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Freight Rates and Productivity Gains in British Tramp Shipping 1869-1950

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  • Saif I. Shah Mohammed
  • Jeffrey G. Williamson

Abstract

The standard source for pre-WWII global freight rate trends is the Isserlis British tramp shipping index. We think it is flawed, and that its sources offer vastly more information than the Isserlis aggregate contains. The new data confirm the precipitous decline in nominal freight rates before the World War I, but it also extends the series to the 1940s. Furthermore, our new series is linked to the post-World War II era (documented by David Hummels), so that we can be more precise about what has happened over the very long run. We also create route-specific deflators by using the prices of commodities transported. Previous scholars have deflated their nominal freight rate indices by a price index that includes tradables not carried on all routes and non-tradables not carried on any route. Our deflated indices offer a more effective measure of the contribution of declining freight rates to commodity-price convergence across trading regions. Using the pricedual method and new indices for factor prices, we then calculate total factor productivity growth pre-war and interwar for five global routes. Finally, we identify the sources of the total factor productivity growth.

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Paper provided by National Bureau of Economic Research, Inc in its series NBER Working Papers with number 9531.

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Date of creation: Mar 2003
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Publication status: published as Mohammed, Saif I. and Jeffrey G. Williamson. "Freight Rates And Productivity Gains In British Tramp Shipping 1869-1950," Explorations in Economic History, 2004, v41(2,Apr), 172-203.
Handle: RePEc:nbr:nberwo:9531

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  1. Douglass C. North, 1968. "Sources of Productivity Change in Ocean Shipping, 1600-1850," Journal of Political Economy, University of Chicago Press, University of Chicago Press, vol. 76, pages 953.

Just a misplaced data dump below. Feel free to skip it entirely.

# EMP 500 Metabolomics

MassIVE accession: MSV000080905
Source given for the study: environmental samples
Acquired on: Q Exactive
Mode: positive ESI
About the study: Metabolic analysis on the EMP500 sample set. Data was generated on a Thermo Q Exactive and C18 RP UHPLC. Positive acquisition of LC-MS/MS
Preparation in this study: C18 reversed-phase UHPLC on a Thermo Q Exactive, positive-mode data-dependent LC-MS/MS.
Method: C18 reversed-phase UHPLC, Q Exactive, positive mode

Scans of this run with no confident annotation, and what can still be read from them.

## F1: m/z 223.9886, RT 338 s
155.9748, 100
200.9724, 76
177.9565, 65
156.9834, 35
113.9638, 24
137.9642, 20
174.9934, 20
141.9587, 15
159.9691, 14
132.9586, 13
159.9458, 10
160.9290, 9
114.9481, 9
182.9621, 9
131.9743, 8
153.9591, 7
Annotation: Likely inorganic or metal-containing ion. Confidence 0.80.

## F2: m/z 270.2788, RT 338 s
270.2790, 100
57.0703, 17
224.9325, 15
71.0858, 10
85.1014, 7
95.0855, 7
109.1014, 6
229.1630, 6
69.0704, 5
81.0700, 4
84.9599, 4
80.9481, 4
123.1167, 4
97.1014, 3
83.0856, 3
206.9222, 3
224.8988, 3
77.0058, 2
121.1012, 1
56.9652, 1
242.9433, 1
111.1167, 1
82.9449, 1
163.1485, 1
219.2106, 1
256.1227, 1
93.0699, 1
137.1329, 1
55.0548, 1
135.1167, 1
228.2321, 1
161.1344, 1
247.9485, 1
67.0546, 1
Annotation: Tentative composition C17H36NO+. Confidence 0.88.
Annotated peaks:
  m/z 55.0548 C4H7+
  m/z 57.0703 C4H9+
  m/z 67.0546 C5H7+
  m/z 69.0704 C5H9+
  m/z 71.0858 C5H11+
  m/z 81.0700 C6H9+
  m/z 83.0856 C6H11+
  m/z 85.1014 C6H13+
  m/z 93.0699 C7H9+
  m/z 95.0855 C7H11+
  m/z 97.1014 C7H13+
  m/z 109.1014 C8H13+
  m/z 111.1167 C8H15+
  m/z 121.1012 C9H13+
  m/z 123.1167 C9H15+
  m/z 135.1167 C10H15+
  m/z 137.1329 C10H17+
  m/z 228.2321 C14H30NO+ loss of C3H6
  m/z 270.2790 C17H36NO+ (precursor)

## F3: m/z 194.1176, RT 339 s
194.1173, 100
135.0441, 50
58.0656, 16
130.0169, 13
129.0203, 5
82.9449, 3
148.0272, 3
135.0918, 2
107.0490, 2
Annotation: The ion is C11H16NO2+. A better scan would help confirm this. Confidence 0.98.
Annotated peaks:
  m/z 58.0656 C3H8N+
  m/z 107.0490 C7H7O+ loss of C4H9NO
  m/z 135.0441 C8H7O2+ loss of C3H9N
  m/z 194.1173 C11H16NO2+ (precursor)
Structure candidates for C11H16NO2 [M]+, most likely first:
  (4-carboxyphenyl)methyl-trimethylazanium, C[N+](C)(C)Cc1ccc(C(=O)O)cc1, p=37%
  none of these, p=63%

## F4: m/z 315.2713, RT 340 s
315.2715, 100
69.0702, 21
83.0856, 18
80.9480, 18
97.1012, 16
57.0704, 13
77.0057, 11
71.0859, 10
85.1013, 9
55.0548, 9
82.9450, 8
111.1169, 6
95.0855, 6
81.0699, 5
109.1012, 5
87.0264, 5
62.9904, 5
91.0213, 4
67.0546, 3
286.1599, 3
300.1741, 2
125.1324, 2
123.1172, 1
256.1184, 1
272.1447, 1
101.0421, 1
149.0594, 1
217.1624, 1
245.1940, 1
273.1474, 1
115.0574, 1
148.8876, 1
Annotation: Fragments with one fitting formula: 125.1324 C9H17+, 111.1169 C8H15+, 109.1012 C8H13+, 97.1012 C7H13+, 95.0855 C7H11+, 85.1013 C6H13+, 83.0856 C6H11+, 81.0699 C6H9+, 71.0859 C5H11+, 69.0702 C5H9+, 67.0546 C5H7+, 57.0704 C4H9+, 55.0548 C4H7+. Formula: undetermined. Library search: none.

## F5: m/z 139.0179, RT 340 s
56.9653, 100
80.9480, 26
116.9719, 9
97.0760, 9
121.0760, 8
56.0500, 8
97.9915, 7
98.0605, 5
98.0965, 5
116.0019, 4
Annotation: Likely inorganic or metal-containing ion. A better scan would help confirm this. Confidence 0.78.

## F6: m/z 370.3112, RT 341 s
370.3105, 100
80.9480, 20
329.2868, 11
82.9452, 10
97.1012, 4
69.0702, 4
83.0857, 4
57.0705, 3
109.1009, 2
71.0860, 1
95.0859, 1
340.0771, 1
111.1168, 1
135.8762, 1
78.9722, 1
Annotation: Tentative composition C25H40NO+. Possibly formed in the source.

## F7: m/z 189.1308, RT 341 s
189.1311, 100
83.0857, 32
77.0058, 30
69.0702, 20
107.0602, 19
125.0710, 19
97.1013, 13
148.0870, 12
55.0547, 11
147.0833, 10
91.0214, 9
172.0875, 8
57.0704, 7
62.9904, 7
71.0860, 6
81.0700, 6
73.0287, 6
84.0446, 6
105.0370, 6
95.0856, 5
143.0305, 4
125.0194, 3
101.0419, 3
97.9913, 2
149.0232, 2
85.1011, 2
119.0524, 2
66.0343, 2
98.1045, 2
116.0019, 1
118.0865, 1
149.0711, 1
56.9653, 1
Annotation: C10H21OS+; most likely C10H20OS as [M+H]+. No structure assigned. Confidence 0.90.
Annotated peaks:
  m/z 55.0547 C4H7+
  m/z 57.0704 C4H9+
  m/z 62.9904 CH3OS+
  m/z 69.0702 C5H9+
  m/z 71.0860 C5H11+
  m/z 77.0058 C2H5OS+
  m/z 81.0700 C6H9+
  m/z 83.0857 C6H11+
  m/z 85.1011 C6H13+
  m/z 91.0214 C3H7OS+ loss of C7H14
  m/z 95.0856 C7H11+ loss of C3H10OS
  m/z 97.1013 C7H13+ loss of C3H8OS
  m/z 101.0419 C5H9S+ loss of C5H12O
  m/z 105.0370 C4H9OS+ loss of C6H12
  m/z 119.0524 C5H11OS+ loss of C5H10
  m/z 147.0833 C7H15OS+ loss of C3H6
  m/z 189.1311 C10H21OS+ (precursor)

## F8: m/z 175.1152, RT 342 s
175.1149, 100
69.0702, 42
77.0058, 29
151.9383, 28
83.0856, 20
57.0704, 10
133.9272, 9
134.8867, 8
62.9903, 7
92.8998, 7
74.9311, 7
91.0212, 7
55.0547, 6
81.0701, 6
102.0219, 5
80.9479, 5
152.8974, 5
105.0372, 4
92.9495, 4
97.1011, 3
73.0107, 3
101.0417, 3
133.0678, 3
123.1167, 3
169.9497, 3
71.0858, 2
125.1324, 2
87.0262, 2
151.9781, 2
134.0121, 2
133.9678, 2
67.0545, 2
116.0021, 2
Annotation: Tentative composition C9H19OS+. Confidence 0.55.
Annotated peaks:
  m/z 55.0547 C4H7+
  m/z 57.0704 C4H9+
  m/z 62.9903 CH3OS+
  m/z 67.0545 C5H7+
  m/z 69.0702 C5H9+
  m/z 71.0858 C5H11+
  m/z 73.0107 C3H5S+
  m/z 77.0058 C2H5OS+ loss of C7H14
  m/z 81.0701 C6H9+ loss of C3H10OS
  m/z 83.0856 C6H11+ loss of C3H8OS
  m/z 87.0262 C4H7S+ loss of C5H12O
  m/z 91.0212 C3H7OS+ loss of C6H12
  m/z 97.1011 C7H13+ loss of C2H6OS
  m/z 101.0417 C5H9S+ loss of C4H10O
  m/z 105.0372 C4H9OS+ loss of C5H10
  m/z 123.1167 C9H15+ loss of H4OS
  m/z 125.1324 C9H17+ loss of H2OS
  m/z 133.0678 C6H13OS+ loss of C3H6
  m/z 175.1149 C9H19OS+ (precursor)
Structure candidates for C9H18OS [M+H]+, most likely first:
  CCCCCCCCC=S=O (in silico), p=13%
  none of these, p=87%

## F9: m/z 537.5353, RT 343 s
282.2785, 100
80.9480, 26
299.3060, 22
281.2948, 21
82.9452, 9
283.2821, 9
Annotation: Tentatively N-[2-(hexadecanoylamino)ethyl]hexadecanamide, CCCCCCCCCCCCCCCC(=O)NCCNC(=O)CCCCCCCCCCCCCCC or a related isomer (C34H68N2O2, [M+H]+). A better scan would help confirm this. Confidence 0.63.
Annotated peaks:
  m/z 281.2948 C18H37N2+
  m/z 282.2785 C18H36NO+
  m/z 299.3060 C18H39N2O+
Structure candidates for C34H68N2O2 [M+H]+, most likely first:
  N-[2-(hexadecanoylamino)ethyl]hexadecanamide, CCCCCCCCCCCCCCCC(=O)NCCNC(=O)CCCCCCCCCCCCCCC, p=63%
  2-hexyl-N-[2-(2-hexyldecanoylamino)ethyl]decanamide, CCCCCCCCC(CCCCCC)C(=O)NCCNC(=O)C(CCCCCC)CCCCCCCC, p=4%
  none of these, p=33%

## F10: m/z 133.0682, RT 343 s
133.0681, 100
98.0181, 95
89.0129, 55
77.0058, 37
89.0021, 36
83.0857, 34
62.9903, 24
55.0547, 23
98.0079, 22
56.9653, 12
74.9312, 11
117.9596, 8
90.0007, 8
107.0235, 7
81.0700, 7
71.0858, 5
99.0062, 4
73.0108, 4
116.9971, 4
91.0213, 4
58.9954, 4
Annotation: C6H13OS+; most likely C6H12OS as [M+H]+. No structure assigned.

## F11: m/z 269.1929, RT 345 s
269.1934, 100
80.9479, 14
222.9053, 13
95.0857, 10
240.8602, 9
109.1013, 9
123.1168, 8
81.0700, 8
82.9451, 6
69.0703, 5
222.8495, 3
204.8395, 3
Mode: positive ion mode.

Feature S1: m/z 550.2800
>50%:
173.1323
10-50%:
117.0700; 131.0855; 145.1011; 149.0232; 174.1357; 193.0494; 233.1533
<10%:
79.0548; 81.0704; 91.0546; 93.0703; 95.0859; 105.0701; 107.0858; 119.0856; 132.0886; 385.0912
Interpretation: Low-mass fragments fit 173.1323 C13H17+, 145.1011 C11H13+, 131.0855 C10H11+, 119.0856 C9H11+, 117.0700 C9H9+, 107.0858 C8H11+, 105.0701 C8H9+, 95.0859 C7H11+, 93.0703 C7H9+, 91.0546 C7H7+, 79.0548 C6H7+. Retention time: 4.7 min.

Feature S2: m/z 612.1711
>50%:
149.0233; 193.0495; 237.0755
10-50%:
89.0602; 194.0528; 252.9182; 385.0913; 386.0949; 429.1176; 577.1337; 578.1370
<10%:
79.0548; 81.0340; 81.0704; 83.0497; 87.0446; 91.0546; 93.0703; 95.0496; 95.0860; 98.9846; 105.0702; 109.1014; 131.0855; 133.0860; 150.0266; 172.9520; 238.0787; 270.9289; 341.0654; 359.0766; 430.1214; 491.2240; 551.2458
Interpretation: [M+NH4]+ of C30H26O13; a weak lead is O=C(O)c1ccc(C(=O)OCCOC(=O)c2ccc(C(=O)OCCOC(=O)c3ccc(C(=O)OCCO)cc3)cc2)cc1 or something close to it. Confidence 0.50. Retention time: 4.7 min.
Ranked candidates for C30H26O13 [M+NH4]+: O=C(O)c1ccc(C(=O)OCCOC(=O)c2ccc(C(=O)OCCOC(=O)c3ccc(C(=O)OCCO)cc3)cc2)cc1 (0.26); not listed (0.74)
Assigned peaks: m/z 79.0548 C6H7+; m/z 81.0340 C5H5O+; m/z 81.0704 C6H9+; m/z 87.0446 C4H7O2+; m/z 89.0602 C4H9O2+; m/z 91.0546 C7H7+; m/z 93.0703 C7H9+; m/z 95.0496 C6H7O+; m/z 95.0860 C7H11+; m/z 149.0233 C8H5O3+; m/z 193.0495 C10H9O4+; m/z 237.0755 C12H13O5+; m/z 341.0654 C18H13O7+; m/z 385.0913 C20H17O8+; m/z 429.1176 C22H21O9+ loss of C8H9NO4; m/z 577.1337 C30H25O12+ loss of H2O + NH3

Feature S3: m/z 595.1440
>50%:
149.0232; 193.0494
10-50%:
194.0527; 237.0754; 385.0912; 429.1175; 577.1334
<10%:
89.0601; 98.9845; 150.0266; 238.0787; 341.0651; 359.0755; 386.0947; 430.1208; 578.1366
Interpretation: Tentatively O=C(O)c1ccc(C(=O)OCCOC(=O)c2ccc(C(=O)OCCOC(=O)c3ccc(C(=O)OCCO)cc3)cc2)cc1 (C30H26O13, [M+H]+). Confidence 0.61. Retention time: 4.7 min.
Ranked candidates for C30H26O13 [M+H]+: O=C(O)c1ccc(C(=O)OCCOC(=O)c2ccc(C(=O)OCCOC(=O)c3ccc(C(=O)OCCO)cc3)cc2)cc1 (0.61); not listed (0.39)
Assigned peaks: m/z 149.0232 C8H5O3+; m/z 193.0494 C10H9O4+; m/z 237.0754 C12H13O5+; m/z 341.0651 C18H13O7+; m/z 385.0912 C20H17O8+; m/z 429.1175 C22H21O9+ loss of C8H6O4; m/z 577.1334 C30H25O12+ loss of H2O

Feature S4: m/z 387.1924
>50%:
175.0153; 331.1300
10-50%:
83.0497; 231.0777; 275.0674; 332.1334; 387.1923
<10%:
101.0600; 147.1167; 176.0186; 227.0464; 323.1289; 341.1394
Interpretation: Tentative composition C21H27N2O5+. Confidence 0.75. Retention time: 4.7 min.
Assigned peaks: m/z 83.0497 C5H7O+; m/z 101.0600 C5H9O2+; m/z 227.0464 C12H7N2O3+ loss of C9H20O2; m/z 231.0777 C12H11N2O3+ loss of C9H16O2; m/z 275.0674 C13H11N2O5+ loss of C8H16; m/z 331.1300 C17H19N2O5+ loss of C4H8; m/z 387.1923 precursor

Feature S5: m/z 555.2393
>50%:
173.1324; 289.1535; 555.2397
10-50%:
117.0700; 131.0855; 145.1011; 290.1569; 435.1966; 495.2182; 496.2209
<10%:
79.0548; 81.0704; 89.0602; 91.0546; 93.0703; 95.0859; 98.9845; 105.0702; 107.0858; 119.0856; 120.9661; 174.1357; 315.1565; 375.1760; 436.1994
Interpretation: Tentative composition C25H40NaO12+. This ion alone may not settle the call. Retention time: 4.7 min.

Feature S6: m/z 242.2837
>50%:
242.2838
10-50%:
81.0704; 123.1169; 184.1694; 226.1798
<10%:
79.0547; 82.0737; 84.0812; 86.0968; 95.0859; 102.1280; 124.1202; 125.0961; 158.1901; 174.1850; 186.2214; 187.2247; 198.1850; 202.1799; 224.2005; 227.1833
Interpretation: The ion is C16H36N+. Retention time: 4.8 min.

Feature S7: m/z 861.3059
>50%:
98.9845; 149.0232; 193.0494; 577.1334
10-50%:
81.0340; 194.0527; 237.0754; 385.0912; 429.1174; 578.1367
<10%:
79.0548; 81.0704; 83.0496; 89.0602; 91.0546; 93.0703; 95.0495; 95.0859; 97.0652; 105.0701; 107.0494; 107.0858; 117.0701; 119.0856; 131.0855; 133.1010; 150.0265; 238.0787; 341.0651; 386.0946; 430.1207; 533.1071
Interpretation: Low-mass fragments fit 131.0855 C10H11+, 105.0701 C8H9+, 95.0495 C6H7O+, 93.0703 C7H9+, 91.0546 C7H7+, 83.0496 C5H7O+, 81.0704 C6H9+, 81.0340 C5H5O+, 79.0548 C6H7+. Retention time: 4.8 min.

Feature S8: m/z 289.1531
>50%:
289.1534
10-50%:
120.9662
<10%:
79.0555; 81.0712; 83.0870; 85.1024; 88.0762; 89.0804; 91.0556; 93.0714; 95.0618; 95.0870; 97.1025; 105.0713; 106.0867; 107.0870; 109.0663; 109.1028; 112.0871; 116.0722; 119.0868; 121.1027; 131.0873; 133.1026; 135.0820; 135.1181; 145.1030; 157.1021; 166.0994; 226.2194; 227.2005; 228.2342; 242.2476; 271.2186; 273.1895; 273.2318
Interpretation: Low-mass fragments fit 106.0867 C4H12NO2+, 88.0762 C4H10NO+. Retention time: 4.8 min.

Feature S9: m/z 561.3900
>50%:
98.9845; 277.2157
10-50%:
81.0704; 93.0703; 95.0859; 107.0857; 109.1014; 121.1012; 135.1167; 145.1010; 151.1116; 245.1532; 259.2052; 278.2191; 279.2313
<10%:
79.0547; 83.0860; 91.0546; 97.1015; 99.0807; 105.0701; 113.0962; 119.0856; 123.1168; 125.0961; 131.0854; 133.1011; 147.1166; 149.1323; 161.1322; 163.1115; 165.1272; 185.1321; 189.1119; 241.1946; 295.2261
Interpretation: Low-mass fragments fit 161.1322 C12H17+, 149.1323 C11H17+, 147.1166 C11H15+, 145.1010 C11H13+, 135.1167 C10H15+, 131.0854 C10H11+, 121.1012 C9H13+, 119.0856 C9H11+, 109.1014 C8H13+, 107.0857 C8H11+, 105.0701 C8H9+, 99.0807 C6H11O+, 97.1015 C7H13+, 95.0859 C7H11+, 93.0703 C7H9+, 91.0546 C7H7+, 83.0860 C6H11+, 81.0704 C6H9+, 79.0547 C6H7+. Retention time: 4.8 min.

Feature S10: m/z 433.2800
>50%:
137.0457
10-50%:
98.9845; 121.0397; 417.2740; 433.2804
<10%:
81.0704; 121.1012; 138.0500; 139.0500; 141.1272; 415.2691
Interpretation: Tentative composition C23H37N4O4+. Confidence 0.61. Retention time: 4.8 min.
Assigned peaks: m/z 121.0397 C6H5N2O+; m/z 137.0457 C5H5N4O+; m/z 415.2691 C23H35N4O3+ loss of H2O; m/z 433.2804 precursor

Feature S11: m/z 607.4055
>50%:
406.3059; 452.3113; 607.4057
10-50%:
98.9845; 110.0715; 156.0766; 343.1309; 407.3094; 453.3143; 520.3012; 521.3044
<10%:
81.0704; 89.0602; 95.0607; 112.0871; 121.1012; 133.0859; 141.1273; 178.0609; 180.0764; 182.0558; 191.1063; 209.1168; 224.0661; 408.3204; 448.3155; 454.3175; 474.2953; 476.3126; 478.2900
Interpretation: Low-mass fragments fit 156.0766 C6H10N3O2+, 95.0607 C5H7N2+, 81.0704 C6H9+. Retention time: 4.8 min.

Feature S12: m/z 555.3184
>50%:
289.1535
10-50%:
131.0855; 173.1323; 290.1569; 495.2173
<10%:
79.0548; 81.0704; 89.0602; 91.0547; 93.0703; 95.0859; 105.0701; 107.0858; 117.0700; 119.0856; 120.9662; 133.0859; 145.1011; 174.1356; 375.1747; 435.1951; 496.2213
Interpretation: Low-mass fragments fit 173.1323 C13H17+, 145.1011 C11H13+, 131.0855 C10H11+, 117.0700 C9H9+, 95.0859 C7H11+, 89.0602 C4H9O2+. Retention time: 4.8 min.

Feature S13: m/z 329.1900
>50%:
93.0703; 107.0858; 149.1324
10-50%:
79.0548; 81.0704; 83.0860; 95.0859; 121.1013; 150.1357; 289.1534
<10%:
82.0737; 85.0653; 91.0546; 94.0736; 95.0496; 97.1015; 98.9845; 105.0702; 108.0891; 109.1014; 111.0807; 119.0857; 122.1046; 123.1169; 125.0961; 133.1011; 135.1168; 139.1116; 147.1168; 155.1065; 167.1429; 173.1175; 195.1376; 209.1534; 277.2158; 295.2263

2. Harley, C.K., 1988. "Ocean Freight Rates And Productivity, 1740-1913: The Primacy Of Mechanical Invention Reaffirmed," UWO Department of Economics Working Papers, University of Western Ontario, Department of Economics 8802, University of Western Ontario, Department of Economics.
  3. Kevin H. O'Rourke & Jeffrey G. Williamson, 2001. "Globalization and History: The Evolution of a Nineteenth-Century Atlantic Economy," MIT Press Books, The MIT Press, edition 1, volume 1, number 0262650592, December.
  4. Harley, C. K., 1973. "On the Persistence of Old Techniques: The Case of North American Wooden Shipbuilding," The Journal of Economic History, Cambridge University Press, vol. 33(02), pages 372-398, June.
  5. Henning, Graydon R. & Trace, Keith, 1975. "Britain and the Motorship: A Case of the Delayed Adoption of New Technology?," The Journal of Economic History, Cambridge University Press, vol. 35(02), pages 353-385, June.
  6. John H. Coatsworth & Jeffrey G. Williamson, 2002. "The Roots of Latin American Protectionism: Looking Before the Great Depression," NBER Working Papers 8999, National Bureau of Economic Research, Inc.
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Cited by:
  1. Antonio Tena Junguito & Henry Willebald, 2013. "On the accuracy of export growth in Argentina, 1870-1913," Working Papers in Economic History wp13-03, Universidad Carlos III, Departamento de Historia Económica e Instituciones.
  2. Kanda Naknoi, 2008. "Tariffs and the Expansion of the American Pig Iron Industry, 1870-1940," Purdue University Economics Working Papers 1214, Purdue University, Department of Economics.
  3. Gregg Huff, 2012. "Gateway Cities and Urbanisation in Southeast Asia Before World War II," Economics Series Working Papers Number 96, University of Oxford, Department of Economics.
  4. Kris James Mitchener & Se Yan, 2010. "Globalization, Trade & Wages: What Does History tell us about China?," NBER Working Papers 15679, National Bureau of Economic Research, Inc.
  5. Astorga, Pablo, 2010. "A century of economic growth in Latin America," Journal of Development Economics, Elsevier, vol. 92(2), pages 232-243, July.
  6. Francis, Joseph A., 2014. "The Periphery’s Terms of Trade in the Nineteenth Century: A Methodological Problem Revisited," MPRA Paper 57934, University Library of Munich, Germany.
  7. Jacks, David S. & Meissner, Christopher M. & Novy, Dennis, 2010. "Trade costs in the first wave of globalization," Explorations in Economic History, Elsevier, Elsevier, vol. 47(2), pages 127-141, April.
  8. Julio Martinez-Galarraga, 2010. "The determinants of industrial location in Spain, 1856-1929," Working Papers in Economics 244, Universitat de Barcelona. Espai de Recerca en Economia.
  9. Klovland, Jan Tore, 2009. "New evidence on the fluctuations in ocean freight rates in the 1850s," Explorations in Economic History, Elsevier, Elsevier, vol. 46(2), pages 266-284, April.
  10. Huff, Gregg & Angeles, Luis, 2011. "Globalization, industrialization and urbanization in Pre-World War II Southeast Asia," Explorations in Economic History, Elsevier, Elsevier, vol. 48(1), pages 20-36, January.
  11. Mendonça, Sandro, 2013. "The “sailing ship effect”: Reassessing history as a source of insight on technical change," Research Policy, Elsevier, vol. 42(10), pages 1724-1738.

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